In the News

October 26, 2016 Stories of Impact

Young Tech Leader Paying It Forward

As a successful product manager in the Bay Area for the past three years, Govind Wakhlu knows that he’s gotten where he is thanks to role models, mentors and friends who inspired him along the way.

Now, he’s giving back to his new community and helping today’s students find the path to their own success stories.

“If you’ve been given a lot, in terms of opportunities and abilities, career, and education, I feel it is a moral responsibility to give back,” he said. “You didn’t get there alone.”

Govind is in his early 30s and a senior product manager at car rental startup Turo, which made tech industry news recently for renting out Erlich Bachman’s colorful SUV from the popular HBO comedy “Silicon Valley.” Govind just started his second school year as a volunteer with the San Francisco Education Fund, carving out an hour every week to help students at James Lick Middle School, working with them on their math skills during school hours, in their regular classroom.

“The teacher I helped was always very appreciative. The kids themselves, even if they don’t say it, they show that they like me there,” he said. “I feel math, in particular, is important. I want kids to feel enriched, empowered, and feel better about their skills. I think this is how we move to a better society, a more peaceful society. I want them to have these tools in whatever they do. I want to be a part of bringing about that change.”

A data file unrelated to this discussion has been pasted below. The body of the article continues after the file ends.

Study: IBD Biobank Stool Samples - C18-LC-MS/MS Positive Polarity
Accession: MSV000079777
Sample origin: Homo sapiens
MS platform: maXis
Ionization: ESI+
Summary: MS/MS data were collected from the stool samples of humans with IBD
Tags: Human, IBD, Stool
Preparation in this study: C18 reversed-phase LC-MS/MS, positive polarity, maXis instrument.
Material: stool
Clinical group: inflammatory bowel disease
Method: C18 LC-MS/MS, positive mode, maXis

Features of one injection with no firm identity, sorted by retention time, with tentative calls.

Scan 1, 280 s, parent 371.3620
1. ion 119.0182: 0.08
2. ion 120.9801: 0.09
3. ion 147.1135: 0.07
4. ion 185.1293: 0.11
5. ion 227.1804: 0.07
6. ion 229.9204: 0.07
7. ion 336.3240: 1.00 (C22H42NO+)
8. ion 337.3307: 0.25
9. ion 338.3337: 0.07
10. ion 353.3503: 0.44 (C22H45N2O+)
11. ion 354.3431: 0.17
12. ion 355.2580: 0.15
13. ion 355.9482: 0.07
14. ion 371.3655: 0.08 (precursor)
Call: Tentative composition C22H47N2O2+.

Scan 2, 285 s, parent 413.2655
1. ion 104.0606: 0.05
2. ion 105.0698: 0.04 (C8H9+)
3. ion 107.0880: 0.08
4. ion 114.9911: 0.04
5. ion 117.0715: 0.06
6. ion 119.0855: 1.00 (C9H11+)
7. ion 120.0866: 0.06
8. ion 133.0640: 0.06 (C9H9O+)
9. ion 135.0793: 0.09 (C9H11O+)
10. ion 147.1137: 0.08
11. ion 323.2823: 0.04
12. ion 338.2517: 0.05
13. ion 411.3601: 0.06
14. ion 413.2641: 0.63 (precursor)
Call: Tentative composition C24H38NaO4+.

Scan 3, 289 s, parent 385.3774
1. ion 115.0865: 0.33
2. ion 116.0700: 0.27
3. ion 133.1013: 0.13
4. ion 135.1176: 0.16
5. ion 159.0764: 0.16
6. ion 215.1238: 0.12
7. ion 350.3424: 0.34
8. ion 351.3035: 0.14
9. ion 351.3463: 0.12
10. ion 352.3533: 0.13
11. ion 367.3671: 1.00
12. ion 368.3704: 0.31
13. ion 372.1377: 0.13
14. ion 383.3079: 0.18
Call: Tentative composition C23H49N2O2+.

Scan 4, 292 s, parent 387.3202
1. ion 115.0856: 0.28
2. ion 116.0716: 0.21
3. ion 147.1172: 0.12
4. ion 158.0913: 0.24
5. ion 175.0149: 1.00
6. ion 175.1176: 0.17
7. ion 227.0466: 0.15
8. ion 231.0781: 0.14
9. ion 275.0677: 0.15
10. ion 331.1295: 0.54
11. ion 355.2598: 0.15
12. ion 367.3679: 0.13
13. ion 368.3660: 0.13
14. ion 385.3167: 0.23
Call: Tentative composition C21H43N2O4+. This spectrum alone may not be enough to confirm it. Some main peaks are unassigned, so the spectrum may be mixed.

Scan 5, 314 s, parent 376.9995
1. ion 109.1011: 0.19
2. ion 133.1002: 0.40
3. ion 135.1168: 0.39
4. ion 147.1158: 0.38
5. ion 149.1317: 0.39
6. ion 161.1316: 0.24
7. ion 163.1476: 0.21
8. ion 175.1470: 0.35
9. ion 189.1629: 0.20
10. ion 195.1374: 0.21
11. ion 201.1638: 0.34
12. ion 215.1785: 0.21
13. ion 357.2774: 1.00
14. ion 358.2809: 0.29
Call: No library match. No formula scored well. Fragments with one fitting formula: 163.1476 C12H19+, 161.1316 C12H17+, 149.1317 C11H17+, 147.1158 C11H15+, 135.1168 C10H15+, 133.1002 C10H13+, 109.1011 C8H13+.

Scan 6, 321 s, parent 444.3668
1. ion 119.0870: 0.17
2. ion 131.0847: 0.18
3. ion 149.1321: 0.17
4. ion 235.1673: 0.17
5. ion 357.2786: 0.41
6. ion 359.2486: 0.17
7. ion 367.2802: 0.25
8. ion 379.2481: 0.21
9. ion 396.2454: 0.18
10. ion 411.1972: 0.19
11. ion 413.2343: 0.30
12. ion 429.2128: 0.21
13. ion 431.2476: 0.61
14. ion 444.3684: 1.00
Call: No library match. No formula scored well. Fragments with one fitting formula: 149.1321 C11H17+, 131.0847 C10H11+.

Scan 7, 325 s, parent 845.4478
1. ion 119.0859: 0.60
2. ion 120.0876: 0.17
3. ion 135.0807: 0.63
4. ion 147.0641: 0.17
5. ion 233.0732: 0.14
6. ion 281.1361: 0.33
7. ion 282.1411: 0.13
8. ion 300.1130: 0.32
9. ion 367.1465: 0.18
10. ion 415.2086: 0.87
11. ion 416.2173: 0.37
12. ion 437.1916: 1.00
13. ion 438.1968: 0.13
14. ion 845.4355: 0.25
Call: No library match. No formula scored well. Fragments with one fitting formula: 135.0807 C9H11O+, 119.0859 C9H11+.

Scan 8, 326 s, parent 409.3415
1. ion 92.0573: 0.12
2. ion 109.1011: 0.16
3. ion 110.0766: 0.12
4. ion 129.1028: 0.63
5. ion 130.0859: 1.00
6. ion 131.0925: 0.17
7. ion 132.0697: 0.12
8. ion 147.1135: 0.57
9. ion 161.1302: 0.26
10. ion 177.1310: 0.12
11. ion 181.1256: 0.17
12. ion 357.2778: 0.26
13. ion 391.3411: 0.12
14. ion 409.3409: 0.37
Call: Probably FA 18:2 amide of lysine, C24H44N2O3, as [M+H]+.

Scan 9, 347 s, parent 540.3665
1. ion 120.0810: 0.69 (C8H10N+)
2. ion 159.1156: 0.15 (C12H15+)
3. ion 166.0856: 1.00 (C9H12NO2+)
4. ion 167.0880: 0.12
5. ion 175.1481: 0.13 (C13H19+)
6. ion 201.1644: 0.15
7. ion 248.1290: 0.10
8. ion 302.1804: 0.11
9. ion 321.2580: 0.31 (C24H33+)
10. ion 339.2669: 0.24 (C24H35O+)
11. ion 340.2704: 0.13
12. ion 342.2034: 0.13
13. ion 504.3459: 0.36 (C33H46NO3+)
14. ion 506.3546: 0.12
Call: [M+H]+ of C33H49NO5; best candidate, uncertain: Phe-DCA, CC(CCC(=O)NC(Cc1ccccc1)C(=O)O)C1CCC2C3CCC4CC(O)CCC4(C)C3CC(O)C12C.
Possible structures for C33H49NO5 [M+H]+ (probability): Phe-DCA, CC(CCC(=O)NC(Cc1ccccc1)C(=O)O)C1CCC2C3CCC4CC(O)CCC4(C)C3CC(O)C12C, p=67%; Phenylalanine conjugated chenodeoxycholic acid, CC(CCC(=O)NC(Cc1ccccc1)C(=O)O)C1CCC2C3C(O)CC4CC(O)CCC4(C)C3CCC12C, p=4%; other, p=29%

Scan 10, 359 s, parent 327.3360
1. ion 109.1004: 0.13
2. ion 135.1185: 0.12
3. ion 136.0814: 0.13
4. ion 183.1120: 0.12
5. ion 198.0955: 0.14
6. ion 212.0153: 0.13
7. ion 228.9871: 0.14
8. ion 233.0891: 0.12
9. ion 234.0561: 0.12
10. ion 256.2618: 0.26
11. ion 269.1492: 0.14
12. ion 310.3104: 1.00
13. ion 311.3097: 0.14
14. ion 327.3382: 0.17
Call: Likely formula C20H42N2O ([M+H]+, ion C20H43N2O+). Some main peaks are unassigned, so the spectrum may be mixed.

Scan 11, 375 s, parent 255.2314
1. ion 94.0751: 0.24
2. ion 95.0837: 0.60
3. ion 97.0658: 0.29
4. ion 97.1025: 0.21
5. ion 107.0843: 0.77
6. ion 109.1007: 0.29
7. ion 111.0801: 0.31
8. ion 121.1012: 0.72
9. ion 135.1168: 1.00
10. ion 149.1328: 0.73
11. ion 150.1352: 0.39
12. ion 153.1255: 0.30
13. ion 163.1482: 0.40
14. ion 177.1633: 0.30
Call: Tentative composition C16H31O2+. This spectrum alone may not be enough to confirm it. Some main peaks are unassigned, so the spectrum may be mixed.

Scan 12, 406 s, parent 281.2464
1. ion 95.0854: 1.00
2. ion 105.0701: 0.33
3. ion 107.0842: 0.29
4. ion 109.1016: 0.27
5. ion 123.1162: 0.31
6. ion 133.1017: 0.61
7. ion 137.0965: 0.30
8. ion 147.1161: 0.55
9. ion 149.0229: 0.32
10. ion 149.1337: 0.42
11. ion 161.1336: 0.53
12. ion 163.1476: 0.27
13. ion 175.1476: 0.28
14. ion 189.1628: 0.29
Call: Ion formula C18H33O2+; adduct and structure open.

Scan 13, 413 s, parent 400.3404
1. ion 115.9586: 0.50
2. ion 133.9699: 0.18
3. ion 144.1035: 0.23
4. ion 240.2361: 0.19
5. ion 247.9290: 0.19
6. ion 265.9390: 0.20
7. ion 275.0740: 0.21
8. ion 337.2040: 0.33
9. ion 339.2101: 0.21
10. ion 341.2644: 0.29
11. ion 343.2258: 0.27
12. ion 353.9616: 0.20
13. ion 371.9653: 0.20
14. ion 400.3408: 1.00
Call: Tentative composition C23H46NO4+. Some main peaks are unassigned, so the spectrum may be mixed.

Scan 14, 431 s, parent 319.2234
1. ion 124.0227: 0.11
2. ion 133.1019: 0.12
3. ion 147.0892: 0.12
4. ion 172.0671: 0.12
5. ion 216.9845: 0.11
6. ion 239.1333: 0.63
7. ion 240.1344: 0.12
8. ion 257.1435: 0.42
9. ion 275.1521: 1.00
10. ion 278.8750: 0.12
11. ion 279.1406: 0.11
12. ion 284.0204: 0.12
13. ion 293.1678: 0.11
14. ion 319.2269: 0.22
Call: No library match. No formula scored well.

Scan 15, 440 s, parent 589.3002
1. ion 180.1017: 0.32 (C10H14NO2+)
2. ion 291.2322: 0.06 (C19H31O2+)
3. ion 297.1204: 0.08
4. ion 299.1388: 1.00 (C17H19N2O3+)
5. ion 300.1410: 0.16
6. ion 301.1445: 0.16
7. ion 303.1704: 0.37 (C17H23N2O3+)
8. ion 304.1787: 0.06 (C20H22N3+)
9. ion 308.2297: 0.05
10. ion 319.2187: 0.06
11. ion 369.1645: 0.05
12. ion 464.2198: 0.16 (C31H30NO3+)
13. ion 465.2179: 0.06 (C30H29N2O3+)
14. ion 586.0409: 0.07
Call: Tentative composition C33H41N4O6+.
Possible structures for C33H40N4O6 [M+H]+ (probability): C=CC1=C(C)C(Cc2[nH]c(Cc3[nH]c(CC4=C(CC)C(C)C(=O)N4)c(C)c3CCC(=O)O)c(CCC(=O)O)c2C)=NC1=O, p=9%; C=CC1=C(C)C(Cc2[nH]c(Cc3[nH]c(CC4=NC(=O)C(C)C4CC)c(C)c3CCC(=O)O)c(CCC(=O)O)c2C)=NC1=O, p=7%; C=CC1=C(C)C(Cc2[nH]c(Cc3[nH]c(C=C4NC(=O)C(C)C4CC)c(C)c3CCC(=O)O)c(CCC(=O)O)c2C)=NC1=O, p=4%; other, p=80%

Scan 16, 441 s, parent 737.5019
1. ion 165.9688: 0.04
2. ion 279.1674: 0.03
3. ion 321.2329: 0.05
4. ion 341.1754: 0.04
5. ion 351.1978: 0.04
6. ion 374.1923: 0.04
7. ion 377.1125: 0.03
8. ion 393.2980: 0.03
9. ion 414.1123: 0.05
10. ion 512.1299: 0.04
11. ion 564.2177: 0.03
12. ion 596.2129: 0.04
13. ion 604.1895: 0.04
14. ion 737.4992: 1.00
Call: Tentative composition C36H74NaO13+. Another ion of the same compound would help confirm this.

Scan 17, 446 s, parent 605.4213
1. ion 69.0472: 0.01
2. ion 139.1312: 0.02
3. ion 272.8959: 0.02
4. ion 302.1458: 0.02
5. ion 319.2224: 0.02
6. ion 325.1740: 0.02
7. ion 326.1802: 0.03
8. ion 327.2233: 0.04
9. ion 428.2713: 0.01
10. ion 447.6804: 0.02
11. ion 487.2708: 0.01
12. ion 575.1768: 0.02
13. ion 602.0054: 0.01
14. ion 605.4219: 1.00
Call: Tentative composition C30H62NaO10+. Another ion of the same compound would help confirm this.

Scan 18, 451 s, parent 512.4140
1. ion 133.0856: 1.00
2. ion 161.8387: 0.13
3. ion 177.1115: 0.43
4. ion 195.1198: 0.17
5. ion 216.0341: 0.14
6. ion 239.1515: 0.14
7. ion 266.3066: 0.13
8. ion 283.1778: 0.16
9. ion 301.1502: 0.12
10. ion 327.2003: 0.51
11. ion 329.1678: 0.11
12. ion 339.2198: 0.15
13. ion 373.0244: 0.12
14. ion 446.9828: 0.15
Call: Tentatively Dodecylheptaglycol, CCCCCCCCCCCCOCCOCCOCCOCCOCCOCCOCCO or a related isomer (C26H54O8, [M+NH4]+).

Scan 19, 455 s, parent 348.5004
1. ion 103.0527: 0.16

Govind helps students with math concepts and helps them practice to work through any problems they have in class. But he’s also hoping to network with other volunteers and strike up friendships with students through the school year.

“I’m building a level of comfort and trying to show them that the things they are learning are things I still use in my day-to-day job. I can show them it’s not just for the next exam, but something they can use throughout their life,” he said.

Though Govind has chosen to focus on middle school math tutoring, the Education Fund offers volunteers the opportunity to work in different areas they’re passionate about, from reading practice with elementary school students to college and career counseling for high school students and one-on-one mentoring at all levels. Govind describes it as “different strokes for different folks.”

Govind has a history of volunteerism dating back to math tutoring for peers in high school and computer software tutoring for elders in Chicago. When he relocated to the Bay Area in 2013, he was looking for a way to give back in his new community. He did a simple Google search for volunteer opportunities, joined the Scrum Alliance, checked out BayAreaMentoring.org, and quickly landed on the Education Fund, which provided training to get him ready for the classroom.

“I had some experience and comfort, but understanding the structure of the course and the work I was expected to do was very helpful,” Govind said. “It’s such a small amount of time. You want to have the highest impact and get them to learn the most. But if they are very distracted, you want to know if there are some strategies to bring them back.”

Some students eventually opened up to the idea of being helped. They began to ask questions, and Govind said he could see they were engaged. That level of asking questions is important not only to master middle school math, but for jobs like the one Govind has.

“I am who I am thanks to role models, mentors and friends who inspired me, helped me think logically and approach life fearlessly,” Govind said. “I hope to pass it back to kids who can use some of what I learned, and use it to live joyful lives.”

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Want to make a difference in San Francisco public schools? Become a volunteer.

Don’t have the time to volunteer? You can still make an impact by donating to the San Francisco Education Fund.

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